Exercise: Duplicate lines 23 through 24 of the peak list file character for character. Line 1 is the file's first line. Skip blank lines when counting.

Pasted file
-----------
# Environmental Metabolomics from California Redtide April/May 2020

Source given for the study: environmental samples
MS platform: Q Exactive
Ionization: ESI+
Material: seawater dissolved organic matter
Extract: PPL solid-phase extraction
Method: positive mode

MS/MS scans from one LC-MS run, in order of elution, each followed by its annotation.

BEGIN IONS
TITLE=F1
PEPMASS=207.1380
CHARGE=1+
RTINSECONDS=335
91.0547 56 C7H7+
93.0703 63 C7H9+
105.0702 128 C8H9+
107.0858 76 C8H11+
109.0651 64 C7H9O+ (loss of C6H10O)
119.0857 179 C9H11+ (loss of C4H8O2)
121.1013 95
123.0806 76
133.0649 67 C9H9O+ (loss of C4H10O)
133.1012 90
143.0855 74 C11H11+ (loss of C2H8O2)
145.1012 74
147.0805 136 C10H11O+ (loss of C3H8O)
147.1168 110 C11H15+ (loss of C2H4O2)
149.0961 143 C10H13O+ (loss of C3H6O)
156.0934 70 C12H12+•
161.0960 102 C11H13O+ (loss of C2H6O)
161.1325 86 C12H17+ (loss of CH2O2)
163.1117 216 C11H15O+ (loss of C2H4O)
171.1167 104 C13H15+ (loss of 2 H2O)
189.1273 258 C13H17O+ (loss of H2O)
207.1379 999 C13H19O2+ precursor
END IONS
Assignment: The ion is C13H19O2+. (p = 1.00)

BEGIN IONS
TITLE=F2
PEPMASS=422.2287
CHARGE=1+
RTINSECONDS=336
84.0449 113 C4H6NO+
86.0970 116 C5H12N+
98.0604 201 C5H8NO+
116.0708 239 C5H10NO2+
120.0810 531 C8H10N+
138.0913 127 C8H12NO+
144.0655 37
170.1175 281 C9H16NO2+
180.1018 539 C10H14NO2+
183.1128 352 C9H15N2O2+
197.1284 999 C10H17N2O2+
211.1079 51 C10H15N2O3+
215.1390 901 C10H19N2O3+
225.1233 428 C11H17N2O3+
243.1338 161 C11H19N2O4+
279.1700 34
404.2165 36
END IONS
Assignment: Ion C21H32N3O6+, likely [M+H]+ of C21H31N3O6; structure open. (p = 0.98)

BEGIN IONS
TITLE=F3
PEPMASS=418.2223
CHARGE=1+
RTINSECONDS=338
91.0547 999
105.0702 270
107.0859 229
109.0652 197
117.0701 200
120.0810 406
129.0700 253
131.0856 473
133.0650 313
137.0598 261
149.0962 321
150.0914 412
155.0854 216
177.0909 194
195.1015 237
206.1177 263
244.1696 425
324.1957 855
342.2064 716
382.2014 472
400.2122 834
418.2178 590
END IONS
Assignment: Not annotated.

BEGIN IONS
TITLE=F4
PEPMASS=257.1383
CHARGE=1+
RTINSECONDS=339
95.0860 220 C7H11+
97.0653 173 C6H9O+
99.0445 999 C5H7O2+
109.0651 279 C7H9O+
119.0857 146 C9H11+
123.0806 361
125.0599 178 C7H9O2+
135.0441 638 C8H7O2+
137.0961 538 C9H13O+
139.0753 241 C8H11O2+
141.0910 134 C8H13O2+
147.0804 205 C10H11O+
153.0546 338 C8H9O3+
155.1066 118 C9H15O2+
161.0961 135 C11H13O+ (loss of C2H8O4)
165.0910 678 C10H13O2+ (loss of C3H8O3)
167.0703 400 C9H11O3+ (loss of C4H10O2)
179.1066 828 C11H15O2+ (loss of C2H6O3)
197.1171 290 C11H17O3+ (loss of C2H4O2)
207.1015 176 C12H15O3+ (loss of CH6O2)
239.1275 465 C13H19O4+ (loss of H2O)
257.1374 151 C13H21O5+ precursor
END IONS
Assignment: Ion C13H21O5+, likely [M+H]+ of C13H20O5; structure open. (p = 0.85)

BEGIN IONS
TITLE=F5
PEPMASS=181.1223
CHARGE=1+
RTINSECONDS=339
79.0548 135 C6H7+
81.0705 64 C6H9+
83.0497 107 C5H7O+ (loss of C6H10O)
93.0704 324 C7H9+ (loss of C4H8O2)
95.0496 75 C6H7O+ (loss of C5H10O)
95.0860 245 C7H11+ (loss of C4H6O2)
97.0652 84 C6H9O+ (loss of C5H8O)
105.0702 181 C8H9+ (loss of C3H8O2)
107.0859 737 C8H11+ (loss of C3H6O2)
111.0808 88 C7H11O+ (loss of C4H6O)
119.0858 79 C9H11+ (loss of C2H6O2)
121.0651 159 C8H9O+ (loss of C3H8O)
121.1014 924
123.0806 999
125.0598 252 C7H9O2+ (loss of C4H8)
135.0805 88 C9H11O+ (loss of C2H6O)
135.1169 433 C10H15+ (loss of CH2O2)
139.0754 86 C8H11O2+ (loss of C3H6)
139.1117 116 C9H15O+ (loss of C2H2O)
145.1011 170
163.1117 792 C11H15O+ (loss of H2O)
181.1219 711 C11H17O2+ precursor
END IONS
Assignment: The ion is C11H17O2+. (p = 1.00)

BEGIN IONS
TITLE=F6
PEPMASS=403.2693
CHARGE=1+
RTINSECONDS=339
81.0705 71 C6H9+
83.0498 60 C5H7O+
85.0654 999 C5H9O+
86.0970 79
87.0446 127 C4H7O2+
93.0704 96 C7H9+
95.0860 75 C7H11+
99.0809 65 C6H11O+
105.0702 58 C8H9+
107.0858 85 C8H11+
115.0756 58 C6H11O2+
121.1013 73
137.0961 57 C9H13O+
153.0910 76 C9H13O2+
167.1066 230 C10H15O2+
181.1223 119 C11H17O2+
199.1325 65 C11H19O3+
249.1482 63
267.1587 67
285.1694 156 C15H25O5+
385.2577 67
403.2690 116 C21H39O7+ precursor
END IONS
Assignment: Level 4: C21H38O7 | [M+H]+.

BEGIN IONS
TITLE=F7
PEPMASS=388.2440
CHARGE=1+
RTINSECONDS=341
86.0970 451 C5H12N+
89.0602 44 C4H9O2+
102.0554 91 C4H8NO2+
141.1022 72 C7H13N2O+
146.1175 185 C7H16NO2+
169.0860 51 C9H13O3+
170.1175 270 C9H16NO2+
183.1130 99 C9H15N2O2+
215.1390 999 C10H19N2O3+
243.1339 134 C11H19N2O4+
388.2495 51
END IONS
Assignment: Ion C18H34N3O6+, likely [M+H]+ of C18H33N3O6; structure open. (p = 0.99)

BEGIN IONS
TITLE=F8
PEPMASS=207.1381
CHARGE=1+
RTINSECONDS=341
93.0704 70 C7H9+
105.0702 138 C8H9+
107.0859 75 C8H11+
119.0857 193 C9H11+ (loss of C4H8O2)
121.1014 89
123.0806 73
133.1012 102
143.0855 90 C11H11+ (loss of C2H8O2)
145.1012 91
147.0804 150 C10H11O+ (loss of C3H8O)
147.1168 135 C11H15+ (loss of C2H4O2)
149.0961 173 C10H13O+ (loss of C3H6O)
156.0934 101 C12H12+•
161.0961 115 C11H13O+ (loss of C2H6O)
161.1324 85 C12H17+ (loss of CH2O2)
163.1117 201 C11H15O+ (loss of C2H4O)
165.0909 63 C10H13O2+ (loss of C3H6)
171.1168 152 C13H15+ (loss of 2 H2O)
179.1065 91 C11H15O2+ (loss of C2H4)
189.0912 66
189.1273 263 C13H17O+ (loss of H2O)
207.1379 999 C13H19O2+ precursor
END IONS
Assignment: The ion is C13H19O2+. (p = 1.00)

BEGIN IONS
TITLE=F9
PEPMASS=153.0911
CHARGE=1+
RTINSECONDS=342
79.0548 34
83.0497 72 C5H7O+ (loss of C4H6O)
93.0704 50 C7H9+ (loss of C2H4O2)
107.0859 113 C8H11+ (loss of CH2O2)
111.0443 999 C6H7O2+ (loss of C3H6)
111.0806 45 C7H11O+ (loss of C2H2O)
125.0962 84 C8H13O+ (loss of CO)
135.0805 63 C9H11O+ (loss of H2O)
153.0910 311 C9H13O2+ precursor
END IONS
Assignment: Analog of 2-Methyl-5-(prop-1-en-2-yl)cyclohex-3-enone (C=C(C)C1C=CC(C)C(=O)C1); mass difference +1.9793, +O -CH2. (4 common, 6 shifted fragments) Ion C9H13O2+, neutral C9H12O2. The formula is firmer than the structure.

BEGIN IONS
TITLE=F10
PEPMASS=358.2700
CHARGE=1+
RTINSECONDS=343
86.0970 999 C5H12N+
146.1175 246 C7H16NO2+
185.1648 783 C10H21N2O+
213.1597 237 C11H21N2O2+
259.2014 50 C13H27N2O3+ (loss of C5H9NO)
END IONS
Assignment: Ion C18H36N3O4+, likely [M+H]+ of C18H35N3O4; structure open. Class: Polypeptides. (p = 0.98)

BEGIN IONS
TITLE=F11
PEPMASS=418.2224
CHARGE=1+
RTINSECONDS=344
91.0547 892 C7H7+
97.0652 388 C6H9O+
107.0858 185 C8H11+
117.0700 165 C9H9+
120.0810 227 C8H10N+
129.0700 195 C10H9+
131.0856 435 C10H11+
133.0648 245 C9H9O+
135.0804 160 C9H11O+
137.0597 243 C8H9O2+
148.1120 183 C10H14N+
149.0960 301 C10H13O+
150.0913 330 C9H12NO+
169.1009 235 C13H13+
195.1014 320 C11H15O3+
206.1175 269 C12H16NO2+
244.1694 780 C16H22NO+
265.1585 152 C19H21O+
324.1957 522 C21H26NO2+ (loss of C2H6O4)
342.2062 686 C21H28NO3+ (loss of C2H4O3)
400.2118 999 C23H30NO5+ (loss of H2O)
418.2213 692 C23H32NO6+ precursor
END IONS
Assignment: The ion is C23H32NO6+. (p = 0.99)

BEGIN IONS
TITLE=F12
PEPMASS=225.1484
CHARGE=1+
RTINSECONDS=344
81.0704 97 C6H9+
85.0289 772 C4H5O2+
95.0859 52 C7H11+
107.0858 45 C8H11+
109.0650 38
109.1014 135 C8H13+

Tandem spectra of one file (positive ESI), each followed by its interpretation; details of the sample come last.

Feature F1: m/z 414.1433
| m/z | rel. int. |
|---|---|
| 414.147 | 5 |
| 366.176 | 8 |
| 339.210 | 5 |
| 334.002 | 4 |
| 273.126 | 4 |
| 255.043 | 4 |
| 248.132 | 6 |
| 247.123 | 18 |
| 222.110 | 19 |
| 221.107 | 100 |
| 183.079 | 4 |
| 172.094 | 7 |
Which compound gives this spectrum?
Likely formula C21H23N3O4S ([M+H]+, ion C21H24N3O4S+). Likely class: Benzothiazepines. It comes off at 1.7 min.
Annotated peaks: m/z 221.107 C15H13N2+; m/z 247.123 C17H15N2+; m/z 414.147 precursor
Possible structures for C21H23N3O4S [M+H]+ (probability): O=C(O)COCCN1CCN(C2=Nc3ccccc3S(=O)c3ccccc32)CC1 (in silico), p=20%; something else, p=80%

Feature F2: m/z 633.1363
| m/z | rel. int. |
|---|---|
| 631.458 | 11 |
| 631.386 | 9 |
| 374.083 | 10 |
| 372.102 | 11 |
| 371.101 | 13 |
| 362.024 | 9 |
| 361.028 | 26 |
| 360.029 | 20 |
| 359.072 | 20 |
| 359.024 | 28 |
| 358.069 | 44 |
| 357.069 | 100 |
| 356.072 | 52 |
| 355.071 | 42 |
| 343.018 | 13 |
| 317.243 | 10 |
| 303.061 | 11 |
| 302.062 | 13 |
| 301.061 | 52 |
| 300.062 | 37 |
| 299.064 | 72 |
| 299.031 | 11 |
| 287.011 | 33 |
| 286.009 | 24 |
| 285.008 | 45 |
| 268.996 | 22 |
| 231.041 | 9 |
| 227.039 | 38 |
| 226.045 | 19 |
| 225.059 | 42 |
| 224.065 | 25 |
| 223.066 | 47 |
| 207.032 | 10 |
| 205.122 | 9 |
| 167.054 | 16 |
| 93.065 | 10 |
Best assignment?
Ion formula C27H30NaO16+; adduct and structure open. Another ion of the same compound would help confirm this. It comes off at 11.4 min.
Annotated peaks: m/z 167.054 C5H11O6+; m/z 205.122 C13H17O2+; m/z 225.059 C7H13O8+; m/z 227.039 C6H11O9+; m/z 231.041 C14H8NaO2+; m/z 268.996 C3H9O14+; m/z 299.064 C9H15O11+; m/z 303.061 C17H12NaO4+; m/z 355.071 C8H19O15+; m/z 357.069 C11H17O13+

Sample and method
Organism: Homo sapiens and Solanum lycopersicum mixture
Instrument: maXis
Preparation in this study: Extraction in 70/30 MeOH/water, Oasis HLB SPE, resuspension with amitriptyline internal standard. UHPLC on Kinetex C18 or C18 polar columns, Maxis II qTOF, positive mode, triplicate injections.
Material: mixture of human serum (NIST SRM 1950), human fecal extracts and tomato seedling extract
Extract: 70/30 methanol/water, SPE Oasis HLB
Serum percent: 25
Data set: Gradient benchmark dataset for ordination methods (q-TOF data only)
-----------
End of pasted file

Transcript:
133.1012 90
143.0855 74 C11H11+ (loss of C2H8O2)